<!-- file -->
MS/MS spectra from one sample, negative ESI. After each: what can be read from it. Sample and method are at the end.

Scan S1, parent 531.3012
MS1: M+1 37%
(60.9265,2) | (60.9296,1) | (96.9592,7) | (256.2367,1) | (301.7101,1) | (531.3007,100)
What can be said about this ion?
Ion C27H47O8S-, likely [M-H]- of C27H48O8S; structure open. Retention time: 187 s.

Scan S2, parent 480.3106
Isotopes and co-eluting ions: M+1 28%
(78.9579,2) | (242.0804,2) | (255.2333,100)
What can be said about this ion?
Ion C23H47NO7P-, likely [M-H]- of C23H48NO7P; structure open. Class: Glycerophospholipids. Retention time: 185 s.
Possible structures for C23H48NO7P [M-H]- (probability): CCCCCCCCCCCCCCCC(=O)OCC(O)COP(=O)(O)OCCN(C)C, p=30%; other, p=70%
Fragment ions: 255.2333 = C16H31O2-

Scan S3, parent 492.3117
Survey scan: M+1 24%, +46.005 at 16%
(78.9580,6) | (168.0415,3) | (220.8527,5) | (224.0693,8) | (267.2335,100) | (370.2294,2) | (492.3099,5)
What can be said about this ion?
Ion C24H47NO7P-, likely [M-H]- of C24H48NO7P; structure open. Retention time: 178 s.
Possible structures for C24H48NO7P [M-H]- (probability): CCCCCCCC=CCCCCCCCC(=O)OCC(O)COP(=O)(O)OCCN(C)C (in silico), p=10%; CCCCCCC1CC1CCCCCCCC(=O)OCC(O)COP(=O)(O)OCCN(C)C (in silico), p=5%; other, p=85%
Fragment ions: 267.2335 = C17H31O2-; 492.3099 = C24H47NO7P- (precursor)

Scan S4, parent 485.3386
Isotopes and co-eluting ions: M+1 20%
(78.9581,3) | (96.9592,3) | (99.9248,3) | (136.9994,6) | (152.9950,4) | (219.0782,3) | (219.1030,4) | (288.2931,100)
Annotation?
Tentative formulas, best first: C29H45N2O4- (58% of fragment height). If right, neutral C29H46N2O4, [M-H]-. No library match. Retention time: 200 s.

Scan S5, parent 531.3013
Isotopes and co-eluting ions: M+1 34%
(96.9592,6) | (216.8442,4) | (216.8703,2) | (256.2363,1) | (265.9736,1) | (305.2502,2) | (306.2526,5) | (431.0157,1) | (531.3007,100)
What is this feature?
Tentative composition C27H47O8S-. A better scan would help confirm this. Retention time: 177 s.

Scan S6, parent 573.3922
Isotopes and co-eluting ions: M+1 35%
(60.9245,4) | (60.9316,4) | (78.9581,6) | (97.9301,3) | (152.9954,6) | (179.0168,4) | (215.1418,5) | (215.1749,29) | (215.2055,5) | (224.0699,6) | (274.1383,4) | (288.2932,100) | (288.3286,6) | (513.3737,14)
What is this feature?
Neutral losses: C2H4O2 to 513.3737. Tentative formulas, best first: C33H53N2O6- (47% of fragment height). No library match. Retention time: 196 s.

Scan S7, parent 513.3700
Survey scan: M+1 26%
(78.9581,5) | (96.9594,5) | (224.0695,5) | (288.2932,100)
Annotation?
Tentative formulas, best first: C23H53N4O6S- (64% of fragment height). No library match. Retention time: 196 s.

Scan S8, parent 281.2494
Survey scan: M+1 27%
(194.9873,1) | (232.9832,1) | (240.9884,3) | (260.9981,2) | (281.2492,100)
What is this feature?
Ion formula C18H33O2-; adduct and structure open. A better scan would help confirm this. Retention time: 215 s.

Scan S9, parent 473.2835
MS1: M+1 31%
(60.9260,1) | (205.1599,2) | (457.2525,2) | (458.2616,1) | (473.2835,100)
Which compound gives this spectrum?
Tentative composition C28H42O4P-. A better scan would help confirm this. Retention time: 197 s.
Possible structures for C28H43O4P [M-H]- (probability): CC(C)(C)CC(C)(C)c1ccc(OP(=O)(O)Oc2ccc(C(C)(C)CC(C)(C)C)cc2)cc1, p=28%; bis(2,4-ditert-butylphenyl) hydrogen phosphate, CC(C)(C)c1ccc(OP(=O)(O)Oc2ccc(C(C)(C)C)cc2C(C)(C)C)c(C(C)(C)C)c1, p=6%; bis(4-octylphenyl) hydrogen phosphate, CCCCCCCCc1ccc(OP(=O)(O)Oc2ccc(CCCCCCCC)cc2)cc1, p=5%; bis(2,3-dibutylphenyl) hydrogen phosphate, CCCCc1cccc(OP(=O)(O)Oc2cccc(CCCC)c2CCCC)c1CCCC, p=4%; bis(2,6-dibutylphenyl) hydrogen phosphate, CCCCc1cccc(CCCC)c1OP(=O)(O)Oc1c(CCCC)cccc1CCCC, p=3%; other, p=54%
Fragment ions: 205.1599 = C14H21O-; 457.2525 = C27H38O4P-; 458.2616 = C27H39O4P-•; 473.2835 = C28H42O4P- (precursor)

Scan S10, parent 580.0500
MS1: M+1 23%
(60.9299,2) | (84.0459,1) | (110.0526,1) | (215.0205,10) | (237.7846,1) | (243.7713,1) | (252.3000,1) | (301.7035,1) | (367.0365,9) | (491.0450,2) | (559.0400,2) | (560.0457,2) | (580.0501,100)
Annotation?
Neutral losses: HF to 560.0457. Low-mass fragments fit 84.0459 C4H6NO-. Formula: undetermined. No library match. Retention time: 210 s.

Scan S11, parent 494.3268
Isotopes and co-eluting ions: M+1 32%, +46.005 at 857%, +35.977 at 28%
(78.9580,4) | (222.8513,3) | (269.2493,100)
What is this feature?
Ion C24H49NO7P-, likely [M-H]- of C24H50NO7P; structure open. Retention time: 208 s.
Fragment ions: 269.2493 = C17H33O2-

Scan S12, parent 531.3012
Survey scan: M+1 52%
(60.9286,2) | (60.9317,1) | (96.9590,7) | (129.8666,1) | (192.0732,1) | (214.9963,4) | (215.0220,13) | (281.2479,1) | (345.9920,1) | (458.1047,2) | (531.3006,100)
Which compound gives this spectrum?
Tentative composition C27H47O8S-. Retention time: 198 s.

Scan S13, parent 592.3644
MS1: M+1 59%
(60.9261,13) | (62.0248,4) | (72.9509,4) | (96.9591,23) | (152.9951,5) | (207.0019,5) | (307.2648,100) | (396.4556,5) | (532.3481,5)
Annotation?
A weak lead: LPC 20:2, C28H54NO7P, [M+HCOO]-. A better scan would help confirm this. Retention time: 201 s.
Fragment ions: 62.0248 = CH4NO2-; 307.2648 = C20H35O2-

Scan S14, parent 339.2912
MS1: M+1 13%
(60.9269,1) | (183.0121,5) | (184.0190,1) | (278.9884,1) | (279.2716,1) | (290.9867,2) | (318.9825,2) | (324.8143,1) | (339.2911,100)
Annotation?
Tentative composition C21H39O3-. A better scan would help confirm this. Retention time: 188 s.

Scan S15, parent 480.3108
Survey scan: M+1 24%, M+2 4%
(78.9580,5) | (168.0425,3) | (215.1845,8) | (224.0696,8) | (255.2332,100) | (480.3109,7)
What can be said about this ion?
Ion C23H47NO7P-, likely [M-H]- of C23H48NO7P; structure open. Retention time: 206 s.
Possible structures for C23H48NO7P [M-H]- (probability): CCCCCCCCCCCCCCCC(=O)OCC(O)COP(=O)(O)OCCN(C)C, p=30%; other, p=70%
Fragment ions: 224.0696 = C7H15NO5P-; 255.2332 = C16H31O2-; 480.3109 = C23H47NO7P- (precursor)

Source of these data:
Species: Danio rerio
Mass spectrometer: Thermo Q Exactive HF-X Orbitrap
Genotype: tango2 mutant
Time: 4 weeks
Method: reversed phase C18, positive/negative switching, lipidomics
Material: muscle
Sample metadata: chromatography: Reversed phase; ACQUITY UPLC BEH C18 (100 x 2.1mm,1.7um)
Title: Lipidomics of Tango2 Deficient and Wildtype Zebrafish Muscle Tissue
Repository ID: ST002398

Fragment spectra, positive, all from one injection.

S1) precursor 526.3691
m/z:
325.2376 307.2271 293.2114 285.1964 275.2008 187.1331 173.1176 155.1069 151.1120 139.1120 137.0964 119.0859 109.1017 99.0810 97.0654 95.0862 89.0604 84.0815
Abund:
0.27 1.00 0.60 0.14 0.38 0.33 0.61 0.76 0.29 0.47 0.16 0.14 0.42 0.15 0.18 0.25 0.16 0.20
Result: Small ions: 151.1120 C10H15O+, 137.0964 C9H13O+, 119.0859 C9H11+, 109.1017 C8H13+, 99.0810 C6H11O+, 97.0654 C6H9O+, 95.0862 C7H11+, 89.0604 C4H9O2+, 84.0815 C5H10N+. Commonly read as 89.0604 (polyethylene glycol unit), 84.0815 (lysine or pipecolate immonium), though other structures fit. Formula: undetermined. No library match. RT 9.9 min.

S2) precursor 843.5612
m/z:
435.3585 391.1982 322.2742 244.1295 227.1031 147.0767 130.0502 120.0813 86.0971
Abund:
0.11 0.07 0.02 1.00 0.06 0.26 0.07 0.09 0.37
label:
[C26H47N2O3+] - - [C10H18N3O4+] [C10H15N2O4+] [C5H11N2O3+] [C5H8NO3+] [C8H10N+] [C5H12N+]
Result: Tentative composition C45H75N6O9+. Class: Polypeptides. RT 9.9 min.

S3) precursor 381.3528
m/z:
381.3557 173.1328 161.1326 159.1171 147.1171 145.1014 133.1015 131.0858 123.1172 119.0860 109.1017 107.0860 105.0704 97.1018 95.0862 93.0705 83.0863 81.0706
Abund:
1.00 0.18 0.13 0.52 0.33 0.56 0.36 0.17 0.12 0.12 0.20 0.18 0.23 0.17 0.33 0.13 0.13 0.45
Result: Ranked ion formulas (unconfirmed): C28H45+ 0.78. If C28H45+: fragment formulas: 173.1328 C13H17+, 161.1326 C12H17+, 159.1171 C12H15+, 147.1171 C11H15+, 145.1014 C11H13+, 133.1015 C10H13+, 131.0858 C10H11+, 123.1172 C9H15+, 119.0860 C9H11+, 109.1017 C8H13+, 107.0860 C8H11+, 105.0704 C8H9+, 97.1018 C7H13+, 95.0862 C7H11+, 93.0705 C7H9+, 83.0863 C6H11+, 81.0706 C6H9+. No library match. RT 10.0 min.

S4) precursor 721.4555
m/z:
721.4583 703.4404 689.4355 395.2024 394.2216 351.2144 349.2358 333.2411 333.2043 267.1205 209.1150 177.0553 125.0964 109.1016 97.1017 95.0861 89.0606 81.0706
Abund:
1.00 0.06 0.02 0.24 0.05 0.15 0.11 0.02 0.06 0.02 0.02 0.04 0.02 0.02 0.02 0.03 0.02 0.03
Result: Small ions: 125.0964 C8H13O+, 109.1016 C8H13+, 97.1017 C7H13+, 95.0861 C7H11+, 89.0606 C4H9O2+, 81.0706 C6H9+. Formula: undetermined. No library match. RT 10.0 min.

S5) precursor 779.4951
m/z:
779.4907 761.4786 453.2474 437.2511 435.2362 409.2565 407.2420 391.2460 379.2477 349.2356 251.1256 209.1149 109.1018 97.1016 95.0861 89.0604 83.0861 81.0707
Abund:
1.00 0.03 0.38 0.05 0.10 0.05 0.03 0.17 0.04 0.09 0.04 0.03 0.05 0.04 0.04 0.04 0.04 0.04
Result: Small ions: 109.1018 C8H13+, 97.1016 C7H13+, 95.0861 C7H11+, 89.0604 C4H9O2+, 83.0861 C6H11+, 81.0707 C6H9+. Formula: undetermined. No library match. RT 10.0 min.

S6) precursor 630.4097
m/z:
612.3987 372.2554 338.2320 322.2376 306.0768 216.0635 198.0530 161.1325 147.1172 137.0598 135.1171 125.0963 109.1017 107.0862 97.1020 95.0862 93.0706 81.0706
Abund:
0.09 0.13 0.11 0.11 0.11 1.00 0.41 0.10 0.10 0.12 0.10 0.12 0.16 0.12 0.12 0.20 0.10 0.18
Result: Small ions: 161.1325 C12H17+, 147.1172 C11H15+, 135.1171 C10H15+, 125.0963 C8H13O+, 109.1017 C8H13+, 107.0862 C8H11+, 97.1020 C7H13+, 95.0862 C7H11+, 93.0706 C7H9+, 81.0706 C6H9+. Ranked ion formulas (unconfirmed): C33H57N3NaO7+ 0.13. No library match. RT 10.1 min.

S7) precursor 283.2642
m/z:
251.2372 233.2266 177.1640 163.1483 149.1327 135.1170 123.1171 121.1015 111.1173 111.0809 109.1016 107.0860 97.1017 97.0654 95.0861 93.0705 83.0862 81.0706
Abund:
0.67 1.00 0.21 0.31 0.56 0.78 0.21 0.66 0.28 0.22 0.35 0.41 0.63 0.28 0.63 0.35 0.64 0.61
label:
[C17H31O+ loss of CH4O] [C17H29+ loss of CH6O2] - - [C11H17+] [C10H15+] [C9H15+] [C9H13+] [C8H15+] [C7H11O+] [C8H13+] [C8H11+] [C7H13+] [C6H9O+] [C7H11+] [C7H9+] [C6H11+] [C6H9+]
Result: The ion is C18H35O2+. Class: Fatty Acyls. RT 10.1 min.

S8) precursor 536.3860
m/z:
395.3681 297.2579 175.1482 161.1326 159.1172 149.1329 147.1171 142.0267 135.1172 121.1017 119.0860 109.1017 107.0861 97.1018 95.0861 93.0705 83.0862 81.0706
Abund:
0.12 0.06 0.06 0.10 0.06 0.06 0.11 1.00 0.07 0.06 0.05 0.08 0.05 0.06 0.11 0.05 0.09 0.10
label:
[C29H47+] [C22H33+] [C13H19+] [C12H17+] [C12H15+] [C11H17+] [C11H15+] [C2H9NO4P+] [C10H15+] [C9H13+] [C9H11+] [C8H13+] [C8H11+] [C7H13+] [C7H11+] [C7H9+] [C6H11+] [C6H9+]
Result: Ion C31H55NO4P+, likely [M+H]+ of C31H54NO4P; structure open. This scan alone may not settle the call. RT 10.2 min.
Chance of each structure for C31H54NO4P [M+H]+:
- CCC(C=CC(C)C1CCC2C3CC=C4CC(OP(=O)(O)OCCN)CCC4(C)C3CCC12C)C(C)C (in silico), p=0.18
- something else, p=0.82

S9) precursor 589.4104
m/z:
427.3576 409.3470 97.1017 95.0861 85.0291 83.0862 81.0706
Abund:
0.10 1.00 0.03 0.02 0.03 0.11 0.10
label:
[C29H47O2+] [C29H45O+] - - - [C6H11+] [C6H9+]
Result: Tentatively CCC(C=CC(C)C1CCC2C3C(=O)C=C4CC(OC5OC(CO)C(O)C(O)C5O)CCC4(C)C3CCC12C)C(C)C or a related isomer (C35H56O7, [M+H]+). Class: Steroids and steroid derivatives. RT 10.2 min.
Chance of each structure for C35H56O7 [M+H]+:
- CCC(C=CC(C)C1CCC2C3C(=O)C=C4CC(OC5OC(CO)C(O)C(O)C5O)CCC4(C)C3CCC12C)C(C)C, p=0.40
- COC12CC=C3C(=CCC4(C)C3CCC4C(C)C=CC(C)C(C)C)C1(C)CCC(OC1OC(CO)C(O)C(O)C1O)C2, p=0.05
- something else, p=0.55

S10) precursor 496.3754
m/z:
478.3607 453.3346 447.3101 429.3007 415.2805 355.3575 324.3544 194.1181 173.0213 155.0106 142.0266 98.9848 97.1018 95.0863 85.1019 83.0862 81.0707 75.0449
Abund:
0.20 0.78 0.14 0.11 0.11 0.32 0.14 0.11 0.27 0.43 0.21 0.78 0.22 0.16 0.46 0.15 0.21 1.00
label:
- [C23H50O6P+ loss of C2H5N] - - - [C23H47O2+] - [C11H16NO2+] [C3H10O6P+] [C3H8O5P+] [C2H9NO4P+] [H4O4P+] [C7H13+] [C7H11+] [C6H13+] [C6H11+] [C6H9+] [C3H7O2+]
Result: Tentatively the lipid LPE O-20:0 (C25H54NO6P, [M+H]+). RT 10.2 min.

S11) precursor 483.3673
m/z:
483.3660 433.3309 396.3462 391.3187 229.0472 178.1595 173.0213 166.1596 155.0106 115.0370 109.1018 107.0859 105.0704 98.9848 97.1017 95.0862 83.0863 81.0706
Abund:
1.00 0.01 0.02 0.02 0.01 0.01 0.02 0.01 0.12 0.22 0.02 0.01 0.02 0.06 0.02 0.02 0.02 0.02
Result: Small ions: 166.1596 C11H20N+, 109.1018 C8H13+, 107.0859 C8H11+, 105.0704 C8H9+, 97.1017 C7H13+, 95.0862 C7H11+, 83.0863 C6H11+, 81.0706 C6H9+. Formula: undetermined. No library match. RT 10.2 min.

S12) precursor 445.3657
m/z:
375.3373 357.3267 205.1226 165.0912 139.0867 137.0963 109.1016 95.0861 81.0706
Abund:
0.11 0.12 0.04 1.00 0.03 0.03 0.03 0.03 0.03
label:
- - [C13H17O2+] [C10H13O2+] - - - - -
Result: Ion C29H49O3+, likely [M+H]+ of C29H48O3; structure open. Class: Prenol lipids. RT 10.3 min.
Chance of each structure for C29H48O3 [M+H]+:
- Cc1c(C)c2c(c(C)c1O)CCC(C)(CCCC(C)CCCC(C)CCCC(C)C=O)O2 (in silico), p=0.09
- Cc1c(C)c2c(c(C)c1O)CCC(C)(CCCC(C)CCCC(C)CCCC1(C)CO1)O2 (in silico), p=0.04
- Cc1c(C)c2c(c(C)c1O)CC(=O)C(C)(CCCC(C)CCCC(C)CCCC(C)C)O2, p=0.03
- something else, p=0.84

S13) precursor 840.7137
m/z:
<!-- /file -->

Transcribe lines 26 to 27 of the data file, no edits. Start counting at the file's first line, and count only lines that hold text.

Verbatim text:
Scan S5, parent 531.3013
Isotopes and co-eluting ions: M+1 34%